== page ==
Worcester nurses strike amid patient safety concerns

woman in blue scrub suit wearing white mask
File photo/Kristine Wook via Instant Images

By Megan Forsythe
BU News Service

Some 700 Worcester nurses are on strike in Worcester, Mass., protesting what they are calling dangerous conditions at St. Vincent Hospital, following nearly two years of contract negotiations.

The strike comes after 17 months of negotiations between the owner of St. Vincent Hospital, Dallas-based Tenet Healthcare, and the MNA. St. Vincent nurses have been working without a contract since 2019, and now plan to picket from 6 a.m. to midnight every day until a settlement is reached, according to MNA officials.

According to former frontline nurse and co-chair of the local bargaining unit of the MNA, Marlena Pellegrino, the strike, which started Monday, is putting a focus on the safety of patients and the hospital community

“We are sad to see that Tenet holds so little value for our patients,” Pellegrino said a press release. “… yet, we are resolved to do whatever it takes for as long as it takes to protect our patients, as it is safer to strike now than allow Tenet to continue endangering our patients every day on every shift.”

The negotiations have focused on pay for nurses and concerns over staffing levels. Nurses have advocated for lowering the ratio of nurses to medical-surgical patients from one nurse per five patients to one nurse per four.  While the industry standard typically falls between four and five, ratios of four-to-one have been proven to result in thousands fewer patient deaths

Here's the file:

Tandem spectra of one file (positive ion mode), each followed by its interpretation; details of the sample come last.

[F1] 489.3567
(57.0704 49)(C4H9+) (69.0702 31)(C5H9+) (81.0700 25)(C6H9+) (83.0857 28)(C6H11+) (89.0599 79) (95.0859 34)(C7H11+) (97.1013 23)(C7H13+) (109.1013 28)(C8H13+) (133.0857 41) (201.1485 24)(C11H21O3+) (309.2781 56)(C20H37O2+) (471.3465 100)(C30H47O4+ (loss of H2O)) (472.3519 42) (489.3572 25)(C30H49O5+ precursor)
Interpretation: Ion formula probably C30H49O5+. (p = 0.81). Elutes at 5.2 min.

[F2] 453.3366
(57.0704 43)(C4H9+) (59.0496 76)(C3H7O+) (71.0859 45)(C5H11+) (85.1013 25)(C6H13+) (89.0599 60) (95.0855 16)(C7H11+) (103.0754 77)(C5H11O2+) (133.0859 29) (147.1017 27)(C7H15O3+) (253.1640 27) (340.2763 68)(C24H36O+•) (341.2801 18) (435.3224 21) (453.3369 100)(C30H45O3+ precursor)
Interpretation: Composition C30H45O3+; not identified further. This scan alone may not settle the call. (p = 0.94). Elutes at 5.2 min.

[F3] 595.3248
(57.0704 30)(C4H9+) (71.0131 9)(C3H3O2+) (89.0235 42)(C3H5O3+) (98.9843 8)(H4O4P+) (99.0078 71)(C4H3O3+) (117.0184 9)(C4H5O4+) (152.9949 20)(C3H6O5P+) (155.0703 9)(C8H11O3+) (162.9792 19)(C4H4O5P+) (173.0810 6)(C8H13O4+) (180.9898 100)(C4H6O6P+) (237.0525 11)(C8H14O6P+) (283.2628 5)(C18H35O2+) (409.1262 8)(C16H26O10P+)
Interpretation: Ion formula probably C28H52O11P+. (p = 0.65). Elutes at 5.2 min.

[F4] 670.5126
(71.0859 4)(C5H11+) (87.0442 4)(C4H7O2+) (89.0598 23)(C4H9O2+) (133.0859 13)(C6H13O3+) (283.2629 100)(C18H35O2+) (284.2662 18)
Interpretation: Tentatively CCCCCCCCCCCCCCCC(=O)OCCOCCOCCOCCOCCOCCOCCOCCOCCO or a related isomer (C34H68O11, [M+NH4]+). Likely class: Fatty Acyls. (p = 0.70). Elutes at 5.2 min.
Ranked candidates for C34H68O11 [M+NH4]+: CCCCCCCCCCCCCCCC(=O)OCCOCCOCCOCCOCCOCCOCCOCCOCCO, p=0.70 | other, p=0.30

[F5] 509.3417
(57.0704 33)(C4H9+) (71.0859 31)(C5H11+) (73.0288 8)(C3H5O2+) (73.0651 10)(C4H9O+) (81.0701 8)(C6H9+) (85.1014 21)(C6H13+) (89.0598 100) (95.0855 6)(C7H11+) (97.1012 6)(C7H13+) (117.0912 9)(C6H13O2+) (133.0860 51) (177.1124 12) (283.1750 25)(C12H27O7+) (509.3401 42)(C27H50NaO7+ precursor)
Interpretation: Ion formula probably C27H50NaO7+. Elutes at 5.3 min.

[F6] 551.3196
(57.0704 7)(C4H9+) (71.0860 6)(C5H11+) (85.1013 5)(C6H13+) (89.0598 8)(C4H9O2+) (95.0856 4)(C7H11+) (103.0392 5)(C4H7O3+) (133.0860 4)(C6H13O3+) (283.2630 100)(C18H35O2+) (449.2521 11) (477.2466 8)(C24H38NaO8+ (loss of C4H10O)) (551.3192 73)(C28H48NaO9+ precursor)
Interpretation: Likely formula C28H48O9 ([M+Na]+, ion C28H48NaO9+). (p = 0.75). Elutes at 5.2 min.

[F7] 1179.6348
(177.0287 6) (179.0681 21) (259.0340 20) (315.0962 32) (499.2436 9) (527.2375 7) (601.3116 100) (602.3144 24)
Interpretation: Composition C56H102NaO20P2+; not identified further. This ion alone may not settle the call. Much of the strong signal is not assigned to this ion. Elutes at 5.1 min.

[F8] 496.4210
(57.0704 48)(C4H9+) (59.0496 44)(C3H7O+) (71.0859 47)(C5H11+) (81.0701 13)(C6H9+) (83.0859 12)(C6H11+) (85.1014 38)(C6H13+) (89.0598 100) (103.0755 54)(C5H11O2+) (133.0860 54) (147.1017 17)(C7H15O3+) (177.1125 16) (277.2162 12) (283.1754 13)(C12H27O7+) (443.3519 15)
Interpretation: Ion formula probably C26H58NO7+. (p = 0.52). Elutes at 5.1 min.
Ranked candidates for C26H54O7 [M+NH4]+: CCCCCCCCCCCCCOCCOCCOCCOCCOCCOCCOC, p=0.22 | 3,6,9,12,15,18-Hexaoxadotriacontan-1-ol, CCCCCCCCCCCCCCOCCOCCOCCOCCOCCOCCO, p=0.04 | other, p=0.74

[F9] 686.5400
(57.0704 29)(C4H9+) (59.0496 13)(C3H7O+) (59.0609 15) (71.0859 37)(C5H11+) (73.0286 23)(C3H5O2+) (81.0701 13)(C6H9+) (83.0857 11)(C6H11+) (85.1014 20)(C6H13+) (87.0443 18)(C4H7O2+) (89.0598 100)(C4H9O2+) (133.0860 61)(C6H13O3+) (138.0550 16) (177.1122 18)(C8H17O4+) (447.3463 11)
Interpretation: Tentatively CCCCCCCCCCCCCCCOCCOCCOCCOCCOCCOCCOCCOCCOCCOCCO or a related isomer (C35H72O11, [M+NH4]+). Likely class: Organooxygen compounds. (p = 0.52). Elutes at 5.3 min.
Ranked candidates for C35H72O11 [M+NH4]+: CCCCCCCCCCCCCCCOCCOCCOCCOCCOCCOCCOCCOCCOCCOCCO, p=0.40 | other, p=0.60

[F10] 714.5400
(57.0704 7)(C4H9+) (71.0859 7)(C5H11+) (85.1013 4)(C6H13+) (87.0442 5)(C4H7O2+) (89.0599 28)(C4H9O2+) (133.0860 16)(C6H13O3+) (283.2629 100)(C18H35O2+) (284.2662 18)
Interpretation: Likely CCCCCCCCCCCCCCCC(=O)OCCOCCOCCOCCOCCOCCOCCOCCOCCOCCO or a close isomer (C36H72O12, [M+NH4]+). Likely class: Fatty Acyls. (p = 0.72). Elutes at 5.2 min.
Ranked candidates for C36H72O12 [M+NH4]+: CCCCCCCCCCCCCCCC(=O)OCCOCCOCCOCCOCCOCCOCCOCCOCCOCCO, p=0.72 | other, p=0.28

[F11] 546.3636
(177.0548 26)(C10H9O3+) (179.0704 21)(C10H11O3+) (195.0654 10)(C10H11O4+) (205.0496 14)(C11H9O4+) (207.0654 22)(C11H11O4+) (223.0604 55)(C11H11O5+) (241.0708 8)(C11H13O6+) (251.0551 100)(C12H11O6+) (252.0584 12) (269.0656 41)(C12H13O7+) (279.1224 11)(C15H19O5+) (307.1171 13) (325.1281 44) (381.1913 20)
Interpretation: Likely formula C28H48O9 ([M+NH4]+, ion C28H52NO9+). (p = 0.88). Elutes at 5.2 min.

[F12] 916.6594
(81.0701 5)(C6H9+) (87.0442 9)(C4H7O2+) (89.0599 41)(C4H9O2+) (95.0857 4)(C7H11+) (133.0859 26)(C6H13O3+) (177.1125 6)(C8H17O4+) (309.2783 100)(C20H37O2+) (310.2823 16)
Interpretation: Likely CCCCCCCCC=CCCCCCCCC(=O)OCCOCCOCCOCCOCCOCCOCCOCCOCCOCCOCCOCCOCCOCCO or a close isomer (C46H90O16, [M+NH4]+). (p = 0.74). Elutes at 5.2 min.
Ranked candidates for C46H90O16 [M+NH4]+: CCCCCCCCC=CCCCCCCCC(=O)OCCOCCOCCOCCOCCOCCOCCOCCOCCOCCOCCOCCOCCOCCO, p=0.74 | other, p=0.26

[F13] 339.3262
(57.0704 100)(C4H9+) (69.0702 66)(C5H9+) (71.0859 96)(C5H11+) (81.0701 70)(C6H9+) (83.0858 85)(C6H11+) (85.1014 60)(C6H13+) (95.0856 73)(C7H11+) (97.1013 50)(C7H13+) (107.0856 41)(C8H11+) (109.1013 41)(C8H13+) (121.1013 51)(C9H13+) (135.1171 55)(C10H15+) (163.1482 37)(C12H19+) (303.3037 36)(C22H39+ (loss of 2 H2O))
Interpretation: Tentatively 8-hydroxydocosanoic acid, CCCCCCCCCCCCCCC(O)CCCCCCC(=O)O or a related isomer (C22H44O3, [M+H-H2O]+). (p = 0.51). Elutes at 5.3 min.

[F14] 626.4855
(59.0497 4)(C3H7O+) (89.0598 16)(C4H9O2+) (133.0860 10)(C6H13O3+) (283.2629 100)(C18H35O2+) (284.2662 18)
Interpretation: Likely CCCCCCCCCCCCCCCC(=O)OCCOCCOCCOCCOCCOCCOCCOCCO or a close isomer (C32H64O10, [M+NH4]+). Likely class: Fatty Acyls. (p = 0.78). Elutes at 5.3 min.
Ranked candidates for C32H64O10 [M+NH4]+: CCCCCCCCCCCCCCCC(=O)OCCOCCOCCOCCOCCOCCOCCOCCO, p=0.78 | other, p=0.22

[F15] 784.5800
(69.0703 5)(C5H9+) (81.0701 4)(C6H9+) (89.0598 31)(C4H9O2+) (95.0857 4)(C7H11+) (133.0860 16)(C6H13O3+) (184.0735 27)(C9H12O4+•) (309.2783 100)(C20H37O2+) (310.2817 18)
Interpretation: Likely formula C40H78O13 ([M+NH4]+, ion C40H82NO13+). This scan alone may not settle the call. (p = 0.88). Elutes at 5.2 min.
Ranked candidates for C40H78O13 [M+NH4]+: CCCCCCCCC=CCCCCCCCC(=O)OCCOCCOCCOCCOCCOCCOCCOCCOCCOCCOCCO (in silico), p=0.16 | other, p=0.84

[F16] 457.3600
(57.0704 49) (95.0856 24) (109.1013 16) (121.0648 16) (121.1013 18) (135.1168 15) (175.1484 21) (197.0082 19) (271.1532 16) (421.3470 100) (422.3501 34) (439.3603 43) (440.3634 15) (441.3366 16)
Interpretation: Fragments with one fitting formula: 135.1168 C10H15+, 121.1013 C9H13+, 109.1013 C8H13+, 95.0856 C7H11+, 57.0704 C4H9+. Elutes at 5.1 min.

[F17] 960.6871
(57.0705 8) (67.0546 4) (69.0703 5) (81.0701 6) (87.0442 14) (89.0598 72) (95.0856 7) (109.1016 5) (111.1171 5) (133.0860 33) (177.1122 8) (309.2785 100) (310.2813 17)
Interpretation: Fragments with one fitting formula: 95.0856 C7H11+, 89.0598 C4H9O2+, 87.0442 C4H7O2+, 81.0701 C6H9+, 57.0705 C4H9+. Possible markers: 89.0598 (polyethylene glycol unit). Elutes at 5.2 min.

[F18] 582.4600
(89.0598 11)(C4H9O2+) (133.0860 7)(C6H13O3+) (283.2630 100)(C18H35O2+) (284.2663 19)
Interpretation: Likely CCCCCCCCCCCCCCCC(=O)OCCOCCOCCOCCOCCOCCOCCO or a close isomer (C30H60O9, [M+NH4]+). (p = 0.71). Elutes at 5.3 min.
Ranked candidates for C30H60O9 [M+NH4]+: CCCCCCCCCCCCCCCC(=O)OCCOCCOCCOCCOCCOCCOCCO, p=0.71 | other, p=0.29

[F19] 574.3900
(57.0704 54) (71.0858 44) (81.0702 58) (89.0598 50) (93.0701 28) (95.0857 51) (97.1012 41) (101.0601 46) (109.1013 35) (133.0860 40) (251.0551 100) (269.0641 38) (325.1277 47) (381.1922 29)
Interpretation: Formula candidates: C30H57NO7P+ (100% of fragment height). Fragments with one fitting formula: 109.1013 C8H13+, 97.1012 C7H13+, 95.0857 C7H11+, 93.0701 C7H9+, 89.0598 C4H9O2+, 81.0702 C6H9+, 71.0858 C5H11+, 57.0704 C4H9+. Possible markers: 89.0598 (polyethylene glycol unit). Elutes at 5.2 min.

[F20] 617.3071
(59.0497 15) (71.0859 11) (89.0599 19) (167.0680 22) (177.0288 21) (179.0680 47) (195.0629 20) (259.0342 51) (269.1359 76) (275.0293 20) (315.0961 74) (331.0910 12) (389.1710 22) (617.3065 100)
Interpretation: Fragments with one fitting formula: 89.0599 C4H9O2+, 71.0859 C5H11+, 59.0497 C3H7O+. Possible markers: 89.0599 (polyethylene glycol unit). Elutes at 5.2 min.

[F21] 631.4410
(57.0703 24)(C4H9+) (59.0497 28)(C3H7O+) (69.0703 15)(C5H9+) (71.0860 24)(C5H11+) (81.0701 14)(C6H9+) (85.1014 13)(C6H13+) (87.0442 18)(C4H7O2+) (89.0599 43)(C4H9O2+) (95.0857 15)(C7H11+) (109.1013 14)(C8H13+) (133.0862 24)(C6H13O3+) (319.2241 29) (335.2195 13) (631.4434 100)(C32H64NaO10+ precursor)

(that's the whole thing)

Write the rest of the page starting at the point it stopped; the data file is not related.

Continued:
According to a statement released by MNA, nurses have tried to convince Tenet to improve patient care conditions at the facility, which have only been worsened by the pandemic. The nurses have filed more than 600 official “unsafe staffing” reports informing management in real-time that patient care conditions jeopardized patient safety.

Increases in patient falls, patients with bedsores, and dangerous delays in patients receiving medication and treatment due to the lack of appropriate staffing and excessive patient assignments were also reported. 

On Feb. 10, the day before their final negotiation session with Tenet, nurses voted to authorize the strike, with 90%in favor. 

At the last negotiation session, Tenet reiterated that their previous offer was their best and final one, regardless of the strike. The company had proposed lowering the staffing ratio, but only in specific instances. 

As nurses protested out front of the hospital on Monday, 115 nurses crossed the picket line. To keep the hospital running during the strike, Tenet has hired hundreds of temporary nurses from around the country.

On the same day the strike was authorized, Tenet also announced annual profits of more than $400 million which the MNA said added insult to injury.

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